One of the biggest life-changing events is getting fired. Certainly, it is not the equivalent of a loved one’s death, but it is a “death” of sorts, and there are predictable stages of grief and recovery. Getting through these stages as quickly and as successfully as possible is important, but no stage should be denied or not allowed to be!
Stage 1: Panic
Panic is normal. How will the bills get paid? How will you find a job in this economy? How will you compete with others who are fresh out of school, who have the latest education/training and who may be less costly to an organization? You need to recognize the panic, accept it, and find ways to reduce and eventually eliminate it. Physical exercise is an important tool-–walk, run, go to the gym, or get busy on some projects at home. Taking the steps of applying for unemployment and other benefits that may be available will help reduce the financial worry. Look at your assets--you may have personal savings, a 401K from your job. If you are married and your spouse is working, consider yourself blessed! Relieving the financial panic will also be assisted by making a game of cutting expenses. You can become a cheapskate and make it fun!
Stage 2: Anger
You have to acknowledge your anger and allow it to surface. They did you “wrong.” You did not deserve to be fired. You worked hard and you gave them the best you had. All of this may be true, but it will not bode you well if you stay in this “place.” Find appropriate outlets for your anger--clean the garage or basement. Go through every room in your house and do a complete overhaul. Throw stuff away; have a garage sale. Some find it helpful to do a bit of volunteer work with less fortunate people.
Stage 3: Manic job search activity
This stage may be melded with the first two, because there is a certain immediate need to get that resume written/polished, to get it out to recruiters, and to search every employment site for position opportunities. Putting energy into a job search is, of course, important and productive, and the ultimate goal is, of course, a new position. Care must be taken, in your frenzy, however, to be certain that your resume is a stellar piece of writing, and you may want to consult with a professional as you put it together. And you may want to revise it a bit, based upon a specific company or a recruiter’s information. Indeed, you may have several different resumes, dependent upon specific skills you need to highlight.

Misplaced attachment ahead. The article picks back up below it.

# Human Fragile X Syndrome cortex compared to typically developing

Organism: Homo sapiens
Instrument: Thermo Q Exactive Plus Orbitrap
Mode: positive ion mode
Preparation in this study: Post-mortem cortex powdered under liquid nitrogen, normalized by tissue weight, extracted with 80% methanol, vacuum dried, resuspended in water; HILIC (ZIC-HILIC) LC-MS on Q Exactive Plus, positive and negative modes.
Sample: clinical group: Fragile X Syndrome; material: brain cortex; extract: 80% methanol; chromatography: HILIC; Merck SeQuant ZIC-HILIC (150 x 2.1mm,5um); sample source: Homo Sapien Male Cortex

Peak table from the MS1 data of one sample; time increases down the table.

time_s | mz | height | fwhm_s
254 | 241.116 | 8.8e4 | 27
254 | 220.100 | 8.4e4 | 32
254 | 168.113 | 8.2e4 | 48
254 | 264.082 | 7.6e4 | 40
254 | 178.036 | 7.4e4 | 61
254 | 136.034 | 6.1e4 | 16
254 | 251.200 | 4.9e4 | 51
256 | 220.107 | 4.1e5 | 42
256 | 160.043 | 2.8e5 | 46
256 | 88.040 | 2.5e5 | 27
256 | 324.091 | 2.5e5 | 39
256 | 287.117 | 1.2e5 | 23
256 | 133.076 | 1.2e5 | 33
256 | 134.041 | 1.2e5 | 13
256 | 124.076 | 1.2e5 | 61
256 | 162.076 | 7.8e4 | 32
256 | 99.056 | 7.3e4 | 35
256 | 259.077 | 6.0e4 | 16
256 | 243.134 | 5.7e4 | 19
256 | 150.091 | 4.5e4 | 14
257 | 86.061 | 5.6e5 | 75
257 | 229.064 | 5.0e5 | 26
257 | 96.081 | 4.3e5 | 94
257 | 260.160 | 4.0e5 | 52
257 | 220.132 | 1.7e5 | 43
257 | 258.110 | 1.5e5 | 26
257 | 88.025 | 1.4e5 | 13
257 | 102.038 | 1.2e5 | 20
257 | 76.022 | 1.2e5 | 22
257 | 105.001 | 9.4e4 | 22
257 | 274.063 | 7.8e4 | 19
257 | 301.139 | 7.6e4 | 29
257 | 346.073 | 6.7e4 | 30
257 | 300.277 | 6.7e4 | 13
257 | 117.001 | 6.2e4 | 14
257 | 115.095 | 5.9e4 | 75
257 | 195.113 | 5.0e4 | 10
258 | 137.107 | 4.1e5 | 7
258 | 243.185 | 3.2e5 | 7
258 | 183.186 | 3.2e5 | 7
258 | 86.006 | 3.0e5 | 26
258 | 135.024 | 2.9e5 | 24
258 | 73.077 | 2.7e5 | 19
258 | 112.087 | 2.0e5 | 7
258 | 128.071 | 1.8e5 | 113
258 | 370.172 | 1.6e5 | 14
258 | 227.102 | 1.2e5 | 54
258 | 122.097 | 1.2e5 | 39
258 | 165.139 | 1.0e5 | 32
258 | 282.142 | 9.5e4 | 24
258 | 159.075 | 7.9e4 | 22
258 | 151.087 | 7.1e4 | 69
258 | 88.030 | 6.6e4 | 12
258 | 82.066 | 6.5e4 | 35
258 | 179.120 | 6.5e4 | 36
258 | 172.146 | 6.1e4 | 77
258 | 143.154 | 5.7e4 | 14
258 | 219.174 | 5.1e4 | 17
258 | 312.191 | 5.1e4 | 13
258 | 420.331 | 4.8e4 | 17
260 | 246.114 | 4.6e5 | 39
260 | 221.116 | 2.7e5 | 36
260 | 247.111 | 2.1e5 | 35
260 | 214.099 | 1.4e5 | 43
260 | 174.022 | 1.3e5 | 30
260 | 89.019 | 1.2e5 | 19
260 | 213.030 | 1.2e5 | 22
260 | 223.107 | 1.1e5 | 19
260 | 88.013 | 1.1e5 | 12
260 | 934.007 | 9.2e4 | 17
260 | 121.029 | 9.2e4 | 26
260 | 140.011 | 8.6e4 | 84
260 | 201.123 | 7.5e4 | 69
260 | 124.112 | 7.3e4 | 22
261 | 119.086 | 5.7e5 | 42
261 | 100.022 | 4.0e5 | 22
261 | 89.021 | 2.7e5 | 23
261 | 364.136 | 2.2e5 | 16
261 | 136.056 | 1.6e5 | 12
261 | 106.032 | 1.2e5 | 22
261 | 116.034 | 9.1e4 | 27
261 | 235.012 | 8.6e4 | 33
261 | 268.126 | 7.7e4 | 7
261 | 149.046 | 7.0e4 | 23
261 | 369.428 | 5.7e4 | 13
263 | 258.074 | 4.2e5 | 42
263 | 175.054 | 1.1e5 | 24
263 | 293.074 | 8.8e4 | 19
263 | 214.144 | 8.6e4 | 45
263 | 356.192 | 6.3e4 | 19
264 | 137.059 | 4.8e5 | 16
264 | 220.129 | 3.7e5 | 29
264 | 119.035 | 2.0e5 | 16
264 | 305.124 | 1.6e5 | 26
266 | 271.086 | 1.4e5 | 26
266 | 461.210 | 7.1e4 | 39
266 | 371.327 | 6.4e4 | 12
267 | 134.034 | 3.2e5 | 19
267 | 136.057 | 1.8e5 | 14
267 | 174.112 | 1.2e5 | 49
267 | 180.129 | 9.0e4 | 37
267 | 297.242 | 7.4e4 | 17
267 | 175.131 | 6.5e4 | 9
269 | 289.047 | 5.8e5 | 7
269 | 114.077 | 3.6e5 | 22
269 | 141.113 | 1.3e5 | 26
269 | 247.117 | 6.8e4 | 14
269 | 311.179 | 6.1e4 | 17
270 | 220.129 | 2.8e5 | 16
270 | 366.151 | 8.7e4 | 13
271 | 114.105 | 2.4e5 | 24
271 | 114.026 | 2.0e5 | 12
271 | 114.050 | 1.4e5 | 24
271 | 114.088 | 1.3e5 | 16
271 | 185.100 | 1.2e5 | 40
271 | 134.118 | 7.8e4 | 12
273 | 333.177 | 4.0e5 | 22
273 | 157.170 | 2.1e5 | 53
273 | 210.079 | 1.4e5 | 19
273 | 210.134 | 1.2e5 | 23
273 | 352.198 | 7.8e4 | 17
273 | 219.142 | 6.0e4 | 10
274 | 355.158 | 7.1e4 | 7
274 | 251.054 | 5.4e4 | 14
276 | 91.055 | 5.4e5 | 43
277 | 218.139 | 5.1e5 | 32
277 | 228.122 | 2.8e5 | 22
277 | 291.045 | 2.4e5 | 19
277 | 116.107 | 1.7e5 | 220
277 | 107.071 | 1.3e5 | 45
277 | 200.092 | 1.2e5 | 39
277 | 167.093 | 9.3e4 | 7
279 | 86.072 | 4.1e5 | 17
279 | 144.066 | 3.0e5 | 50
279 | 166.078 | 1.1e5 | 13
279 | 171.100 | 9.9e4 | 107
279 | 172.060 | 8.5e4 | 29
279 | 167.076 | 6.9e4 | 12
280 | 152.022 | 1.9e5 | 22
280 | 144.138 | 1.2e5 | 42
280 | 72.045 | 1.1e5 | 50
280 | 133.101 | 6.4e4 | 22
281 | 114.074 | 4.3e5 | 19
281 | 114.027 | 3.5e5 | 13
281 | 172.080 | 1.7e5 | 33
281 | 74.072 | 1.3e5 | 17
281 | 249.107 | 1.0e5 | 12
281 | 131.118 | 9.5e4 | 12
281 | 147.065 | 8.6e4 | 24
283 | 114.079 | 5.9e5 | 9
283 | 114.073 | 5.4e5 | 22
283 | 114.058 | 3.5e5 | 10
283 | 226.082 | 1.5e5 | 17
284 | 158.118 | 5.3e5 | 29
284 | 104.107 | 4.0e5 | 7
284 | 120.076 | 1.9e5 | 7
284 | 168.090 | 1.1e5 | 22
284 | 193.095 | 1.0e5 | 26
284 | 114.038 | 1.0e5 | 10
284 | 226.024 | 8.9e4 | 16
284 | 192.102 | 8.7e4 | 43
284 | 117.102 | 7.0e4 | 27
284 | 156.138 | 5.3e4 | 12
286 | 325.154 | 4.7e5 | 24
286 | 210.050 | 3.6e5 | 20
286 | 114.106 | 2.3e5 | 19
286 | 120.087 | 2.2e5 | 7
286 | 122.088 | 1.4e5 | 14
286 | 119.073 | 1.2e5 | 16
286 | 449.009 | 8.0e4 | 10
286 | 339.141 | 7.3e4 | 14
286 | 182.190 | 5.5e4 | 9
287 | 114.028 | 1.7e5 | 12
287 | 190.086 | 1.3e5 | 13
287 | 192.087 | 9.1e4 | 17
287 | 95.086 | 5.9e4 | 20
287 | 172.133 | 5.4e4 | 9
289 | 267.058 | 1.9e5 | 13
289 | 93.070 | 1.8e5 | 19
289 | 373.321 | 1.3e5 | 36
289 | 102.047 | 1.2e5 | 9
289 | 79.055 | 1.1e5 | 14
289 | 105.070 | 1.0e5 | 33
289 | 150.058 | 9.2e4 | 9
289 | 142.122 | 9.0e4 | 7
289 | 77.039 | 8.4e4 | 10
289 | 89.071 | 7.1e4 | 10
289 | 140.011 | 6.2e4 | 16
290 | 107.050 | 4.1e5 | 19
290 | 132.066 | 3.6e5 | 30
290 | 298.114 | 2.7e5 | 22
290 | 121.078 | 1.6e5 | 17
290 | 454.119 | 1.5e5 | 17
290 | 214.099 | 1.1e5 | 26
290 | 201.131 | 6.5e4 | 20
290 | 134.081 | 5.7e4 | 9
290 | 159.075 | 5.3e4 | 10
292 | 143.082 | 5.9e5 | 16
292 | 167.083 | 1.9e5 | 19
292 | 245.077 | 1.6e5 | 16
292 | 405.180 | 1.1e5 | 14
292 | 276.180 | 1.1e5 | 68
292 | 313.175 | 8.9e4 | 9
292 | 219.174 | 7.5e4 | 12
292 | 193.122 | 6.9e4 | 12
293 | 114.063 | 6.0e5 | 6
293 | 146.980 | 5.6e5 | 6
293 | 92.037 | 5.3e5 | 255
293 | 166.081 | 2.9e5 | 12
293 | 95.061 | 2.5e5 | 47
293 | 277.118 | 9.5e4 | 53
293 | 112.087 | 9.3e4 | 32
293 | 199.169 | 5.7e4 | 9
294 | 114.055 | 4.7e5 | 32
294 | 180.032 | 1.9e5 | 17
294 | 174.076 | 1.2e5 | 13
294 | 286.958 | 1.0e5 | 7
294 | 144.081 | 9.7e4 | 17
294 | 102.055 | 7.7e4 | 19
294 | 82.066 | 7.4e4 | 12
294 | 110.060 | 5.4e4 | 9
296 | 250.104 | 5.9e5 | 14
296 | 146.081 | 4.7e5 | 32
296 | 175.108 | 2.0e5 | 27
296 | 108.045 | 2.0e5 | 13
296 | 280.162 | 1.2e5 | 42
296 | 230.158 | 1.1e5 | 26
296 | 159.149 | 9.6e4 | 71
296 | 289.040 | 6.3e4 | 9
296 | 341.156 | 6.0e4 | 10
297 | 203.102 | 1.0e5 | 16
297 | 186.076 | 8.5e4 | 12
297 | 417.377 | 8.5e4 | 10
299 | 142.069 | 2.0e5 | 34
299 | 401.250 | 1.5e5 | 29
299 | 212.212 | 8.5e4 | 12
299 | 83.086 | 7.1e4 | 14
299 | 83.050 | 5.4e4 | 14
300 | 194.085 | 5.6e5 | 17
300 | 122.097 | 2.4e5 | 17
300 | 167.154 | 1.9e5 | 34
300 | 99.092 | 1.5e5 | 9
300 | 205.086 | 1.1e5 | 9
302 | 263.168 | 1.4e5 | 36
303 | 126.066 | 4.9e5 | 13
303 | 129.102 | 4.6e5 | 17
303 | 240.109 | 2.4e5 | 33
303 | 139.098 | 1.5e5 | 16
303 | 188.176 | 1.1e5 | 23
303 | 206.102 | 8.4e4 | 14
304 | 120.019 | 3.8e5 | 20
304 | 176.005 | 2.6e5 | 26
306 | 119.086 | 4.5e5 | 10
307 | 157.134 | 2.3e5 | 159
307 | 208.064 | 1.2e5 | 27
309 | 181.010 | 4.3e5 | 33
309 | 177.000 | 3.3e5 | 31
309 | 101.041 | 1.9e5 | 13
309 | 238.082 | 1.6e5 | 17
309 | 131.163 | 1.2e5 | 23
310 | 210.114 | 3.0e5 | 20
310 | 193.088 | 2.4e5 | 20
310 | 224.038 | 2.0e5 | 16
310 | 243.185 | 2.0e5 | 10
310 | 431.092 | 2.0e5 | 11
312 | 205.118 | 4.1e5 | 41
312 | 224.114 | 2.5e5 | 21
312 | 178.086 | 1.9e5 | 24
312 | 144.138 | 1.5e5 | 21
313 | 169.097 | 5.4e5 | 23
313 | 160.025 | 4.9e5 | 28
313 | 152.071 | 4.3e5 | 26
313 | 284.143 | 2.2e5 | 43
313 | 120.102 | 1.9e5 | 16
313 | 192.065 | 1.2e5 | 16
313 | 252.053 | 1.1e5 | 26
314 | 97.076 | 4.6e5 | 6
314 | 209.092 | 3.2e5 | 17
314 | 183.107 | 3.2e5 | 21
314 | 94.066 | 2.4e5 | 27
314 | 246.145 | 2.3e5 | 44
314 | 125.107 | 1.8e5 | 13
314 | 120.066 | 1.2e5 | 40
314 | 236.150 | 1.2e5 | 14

Stage 4: Self-doubt
If you’ve had a few interviews but no offer, you may succumb to feelings that you are unemployable. This will be reflected in your verbal responses to recruiters and to telephone interviews which may occur. To counter this, you will need to practice your responses to the questions that you know will be typically asked. One question that will feed that self-doubt will probably relate to your termination. Be honest, but make your response brief. Figure out your response, practice it on a spouse or friend, and stick to it.
Stage 5: Make a plan
If a new position does not come within a few months, you will need to decide how to make yourself more “sellable” and more relevant to the market. The best plan will probably involve further education or training, so get grants and loans (if you have to), and get back in school. Potential employers are always impressed that you have taken the initiative to improve your skills, and it gives you a good explanation for why you are not currently employed. You can add your current educational status to your resume!
Obviously, anyone who obtains a new position during the stage 3 job search, will not experience stages 4 or 5, but these are good things to keep in mind, if this should happen again!
Eleanor Brooks was a freelance journalist prior to joining Essay Warriors writing service over a decade ago. She currently writes content for blogs, article directories, social media, and helps students with writing papers. http://www.affordablequalitywriting.com.© 2014 Eleanor Brooks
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